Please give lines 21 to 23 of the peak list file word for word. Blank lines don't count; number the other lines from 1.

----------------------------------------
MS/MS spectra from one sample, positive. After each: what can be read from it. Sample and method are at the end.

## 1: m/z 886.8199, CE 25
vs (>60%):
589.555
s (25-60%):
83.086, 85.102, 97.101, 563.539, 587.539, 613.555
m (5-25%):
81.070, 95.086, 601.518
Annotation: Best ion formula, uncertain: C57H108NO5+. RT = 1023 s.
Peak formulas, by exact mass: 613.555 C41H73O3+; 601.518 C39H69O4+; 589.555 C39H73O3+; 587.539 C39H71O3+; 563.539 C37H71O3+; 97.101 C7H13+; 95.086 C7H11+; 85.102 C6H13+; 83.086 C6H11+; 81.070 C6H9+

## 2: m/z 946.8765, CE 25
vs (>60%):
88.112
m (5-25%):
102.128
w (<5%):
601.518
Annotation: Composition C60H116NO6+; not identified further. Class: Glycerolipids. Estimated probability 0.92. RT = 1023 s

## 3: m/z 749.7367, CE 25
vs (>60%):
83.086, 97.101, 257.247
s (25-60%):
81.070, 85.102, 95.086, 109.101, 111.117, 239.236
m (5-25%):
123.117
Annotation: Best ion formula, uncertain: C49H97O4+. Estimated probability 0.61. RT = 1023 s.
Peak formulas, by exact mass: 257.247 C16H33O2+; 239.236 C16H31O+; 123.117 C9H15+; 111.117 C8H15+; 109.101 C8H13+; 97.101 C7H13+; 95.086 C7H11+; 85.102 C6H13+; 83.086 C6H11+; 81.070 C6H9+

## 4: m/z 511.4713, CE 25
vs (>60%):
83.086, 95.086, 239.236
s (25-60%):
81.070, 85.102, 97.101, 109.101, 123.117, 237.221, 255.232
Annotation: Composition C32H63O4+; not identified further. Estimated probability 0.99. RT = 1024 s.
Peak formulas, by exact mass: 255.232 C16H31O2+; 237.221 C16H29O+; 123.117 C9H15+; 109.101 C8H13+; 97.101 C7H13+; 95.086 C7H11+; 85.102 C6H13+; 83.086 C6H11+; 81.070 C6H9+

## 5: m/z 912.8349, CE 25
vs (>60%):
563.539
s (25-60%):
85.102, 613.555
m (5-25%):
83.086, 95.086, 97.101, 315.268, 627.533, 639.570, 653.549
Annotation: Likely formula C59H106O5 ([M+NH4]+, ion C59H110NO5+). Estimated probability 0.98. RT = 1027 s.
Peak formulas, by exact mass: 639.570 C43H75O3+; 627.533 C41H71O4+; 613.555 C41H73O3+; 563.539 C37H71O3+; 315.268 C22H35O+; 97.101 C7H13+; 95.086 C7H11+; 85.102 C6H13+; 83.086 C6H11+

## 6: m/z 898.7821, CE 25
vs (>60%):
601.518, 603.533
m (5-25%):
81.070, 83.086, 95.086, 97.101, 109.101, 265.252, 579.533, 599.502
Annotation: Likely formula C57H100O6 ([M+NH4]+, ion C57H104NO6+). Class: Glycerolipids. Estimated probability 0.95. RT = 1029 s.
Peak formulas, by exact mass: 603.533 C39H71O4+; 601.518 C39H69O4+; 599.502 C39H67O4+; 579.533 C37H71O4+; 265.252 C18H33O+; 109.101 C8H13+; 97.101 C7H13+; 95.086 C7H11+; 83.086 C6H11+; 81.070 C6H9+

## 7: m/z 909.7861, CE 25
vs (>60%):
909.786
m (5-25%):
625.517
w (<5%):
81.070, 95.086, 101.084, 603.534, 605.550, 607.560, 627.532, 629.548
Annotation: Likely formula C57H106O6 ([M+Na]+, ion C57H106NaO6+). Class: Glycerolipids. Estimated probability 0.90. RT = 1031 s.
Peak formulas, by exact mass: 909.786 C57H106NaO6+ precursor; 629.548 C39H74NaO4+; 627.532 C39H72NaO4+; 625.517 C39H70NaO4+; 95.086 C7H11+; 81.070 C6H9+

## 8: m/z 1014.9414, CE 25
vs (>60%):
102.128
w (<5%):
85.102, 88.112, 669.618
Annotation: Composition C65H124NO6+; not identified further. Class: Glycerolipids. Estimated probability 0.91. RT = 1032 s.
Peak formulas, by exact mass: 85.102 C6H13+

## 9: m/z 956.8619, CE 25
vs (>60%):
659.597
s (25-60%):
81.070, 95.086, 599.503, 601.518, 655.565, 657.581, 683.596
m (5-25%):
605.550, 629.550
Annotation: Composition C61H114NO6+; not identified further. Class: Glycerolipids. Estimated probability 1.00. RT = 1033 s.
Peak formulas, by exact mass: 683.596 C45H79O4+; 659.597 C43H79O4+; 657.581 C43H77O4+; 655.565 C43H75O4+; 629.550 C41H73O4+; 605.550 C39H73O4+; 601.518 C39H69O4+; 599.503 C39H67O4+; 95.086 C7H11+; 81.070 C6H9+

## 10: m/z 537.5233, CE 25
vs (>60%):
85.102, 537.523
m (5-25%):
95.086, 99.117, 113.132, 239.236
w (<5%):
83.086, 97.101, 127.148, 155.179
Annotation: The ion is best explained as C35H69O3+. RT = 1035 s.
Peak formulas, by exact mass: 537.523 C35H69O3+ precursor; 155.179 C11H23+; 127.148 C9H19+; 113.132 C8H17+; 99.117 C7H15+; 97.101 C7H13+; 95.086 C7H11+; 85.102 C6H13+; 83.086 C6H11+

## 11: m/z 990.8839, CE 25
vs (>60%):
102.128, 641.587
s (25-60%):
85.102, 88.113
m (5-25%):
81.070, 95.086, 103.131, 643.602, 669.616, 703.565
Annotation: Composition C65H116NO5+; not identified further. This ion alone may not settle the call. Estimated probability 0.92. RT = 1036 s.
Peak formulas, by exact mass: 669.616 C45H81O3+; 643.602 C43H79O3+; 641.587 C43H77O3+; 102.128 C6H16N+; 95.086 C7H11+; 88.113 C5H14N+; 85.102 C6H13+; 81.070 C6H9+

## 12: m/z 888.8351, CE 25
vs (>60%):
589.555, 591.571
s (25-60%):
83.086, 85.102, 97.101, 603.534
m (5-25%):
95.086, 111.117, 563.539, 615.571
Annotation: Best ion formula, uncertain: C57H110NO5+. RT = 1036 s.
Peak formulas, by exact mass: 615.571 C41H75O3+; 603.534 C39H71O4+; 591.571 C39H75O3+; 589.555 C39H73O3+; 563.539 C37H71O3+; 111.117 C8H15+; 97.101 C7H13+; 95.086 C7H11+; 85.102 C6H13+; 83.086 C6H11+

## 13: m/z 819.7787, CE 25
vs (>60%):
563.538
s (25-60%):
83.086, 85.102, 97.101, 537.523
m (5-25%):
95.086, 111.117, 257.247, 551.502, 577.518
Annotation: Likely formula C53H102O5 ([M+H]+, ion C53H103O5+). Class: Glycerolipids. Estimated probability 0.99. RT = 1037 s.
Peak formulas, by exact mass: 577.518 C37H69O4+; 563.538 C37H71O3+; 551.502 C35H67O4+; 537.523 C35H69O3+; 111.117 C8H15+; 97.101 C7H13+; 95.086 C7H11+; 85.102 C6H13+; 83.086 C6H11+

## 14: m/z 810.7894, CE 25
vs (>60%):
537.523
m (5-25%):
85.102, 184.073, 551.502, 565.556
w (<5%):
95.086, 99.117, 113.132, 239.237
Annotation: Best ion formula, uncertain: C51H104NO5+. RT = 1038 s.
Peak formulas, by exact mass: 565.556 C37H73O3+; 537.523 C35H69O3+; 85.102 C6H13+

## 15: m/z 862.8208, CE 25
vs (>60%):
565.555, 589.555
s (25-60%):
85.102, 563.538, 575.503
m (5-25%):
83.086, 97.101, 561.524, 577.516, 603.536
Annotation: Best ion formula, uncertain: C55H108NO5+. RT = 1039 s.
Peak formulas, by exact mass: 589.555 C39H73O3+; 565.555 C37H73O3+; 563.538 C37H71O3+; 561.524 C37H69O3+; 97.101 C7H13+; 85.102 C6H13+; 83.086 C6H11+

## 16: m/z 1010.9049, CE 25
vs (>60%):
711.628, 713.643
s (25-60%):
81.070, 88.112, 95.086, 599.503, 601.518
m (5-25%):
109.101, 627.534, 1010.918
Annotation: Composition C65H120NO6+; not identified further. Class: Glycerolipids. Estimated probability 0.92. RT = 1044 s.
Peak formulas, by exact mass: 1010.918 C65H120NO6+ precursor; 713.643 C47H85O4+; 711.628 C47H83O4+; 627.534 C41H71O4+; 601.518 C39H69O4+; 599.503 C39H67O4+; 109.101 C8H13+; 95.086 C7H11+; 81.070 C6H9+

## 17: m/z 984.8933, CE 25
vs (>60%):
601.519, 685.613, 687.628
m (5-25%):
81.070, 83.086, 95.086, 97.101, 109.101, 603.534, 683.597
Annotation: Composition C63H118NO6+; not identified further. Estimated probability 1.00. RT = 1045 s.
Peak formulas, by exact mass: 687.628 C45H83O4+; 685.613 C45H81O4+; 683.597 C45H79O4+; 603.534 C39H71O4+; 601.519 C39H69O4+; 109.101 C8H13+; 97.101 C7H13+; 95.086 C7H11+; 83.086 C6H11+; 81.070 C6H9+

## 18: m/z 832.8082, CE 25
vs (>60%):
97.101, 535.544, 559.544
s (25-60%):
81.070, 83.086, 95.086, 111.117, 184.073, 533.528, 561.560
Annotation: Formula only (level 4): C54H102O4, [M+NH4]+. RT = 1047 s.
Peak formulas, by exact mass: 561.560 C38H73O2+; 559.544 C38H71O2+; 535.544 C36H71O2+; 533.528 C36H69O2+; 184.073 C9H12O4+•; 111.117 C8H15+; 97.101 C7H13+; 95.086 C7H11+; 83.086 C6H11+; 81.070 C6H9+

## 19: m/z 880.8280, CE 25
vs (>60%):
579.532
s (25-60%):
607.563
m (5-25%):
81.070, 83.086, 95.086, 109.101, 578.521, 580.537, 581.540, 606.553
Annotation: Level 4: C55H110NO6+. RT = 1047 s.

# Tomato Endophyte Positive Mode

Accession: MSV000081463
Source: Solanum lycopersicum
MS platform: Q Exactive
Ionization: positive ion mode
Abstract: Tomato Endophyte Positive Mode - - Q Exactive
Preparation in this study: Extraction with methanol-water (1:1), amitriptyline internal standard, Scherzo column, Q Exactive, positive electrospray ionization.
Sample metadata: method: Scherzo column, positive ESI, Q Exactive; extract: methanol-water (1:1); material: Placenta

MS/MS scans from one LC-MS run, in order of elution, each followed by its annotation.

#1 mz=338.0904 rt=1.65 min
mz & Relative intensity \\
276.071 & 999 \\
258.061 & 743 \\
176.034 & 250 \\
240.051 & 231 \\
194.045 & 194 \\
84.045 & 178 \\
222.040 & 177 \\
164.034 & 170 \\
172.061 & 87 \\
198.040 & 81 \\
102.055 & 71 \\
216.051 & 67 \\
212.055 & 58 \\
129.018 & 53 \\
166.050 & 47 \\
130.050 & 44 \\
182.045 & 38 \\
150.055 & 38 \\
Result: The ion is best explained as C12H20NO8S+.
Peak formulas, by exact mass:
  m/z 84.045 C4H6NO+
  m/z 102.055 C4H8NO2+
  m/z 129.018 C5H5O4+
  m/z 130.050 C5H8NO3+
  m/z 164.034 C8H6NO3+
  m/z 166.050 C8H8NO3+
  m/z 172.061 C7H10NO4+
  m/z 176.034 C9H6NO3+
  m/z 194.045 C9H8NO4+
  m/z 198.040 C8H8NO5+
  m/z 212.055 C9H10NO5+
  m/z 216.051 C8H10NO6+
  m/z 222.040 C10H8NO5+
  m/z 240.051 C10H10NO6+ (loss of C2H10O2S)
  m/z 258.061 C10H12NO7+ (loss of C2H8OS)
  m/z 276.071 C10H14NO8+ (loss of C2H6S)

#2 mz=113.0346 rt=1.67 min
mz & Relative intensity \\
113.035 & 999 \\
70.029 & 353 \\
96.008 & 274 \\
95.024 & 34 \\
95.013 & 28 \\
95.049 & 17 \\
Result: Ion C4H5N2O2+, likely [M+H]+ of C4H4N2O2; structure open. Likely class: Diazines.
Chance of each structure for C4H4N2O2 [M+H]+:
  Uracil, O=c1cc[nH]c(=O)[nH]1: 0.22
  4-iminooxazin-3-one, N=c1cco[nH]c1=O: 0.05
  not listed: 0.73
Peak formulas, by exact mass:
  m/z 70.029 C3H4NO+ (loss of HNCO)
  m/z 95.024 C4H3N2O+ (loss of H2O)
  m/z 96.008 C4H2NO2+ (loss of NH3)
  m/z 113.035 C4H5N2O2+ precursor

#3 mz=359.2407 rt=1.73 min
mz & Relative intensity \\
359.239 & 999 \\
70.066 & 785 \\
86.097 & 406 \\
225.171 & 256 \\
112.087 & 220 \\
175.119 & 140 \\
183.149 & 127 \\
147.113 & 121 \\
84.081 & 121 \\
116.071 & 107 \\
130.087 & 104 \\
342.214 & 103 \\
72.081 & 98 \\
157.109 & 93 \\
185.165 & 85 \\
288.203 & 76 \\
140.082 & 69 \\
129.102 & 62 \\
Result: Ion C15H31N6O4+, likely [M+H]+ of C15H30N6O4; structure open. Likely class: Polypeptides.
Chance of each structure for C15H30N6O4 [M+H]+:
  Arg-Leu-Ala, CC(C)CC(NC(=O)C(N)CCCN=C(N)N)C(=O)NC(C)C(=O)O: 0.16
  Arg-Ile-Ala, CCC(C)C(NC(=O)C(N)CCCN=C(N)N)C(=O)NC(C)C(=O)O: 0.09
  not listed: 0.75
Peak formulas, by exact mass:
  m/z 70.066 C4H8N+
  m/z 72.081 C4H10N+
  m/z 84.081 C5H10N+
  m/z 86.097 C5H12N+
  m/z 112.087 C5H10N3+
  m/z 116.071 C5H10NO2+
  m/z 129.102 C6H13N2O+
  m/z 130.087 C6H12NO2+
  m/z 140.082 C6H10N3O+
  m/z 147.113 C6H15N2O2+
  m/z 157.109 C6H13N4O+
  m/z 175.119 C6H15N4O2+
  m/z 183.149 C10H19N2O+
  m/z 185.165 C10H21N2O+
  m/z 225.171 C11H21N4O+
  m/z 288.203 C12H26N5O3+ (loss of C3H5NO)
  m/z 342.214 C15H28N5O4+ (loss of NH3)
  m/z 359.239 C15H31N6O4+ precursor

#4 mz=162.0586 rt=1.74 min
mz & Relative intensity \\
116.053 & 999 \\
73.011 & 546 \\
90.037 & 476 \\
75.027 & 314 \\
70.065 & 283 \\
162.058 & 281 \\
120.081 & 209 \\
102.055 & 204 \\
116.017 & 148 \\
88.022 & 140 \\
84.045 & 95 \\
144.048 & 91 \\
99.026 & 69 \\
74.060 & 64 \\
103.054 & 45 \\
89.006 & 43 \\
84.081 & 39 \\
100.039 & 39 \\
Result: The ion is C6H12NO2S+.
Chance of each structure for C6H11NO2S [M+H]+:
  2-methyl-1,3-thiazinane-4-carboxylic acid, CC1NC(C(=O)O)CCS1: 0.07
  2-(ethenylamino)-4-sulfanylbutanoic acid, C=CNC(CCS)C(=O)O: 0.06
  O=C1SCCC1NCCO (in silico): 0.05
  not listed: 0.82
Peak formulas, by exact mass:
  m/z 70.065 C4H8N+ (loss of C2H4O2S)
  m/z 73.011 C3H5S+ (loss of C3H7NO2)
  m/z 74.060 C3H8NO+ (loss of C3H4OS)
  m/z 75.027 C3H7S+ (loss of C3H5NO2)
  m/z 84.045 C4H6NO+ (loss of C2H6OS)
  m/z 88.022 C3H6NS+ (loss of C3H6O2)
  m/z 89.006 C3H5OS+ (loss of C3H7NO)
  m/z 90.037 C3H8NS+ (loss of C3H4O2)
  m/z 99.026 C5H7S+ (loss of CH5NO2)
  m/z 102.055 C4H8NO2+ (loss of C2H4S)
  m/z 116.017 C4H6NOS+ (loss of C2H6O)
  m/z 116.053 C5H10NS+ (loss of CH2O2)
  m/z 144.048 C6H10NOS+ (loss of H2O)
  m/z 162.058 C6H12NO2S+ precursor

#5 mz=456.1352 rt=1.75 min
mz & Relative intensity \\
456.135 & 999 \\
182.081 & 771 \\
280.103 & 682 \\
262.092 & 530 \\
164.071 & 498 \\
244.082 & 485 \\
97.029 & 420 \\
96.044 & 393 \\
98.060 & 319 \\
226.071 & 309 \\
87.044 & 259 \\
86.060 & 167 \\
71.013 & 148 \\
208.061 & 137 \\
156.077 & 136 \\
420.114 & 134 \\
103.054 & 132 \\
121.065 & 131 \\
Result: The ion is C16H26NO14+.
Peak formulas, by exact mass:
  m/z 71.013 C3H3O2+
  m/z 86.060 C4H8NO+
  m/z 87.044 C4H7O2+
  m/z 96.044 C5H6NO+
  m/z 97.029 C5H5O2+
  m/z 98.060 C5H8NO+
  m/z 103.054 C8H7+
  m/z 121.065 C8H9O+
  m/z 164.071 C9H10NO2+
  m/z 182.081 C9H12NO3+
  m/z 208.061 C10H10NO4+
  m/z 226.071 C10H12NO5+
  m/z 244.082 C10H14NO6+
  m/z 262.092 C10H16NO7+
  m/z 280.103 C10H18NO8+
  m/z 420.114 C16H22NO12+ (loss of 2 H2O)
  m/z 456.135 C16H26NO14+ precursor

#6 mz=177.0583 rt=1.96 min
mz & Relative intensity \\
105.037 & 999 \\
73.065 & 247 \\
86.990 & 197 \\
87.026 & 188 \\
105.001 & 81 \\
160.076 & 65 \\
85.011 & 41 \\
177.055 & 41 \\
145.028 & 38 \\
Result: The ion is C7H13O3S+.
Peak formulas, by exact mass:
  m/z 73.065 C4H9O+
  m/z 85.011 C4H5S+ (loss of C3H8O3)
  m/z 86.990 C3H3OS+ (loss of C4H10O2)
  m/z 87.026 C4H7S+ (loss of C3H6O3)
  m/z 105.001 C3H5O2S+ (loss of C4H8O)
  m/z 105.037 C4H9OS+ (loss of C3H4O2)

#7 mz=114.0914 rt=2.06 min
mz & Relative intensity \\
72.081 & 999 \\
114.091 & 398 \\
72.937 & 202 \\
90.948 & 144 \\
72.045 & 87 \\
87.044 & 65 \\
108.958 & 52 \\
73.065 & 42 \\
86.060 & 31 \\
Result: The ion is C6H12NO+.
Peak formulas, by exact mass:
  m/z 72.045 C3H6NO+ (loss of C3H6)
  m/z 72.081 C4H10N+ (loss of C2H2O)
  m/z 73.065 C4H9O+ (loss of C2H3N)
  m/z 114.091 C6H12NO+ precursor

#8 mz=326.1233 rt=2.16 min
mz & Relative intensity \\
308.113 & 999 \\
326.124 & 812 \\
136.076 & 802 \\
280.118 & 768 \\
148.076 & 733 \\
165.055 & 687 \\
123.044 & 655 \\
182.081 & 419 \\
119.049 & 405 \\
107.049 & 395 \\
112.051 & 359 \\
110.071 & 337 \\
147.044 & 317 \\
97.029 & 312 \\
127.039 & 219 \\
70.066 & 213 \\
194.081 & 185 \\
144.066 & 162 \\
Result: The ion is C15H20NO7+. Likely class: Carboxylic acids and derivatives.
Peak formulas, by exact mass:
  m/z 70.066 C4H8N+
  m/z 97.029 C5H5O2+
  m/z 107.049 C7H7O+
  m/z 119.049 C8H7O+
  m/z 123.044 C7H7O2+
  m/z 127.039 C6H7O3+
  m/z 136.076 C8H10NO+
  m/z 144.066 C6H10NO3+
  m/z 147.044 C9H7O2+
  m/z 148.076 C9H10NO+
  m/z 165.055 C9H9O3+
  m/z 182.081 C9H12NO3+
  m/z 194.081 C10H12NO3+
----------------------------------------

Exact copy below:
83.086, 97.101, 257.247
s (25-60%):
81.070, 85.102, 95.086, 109.101, 111.117, 239.236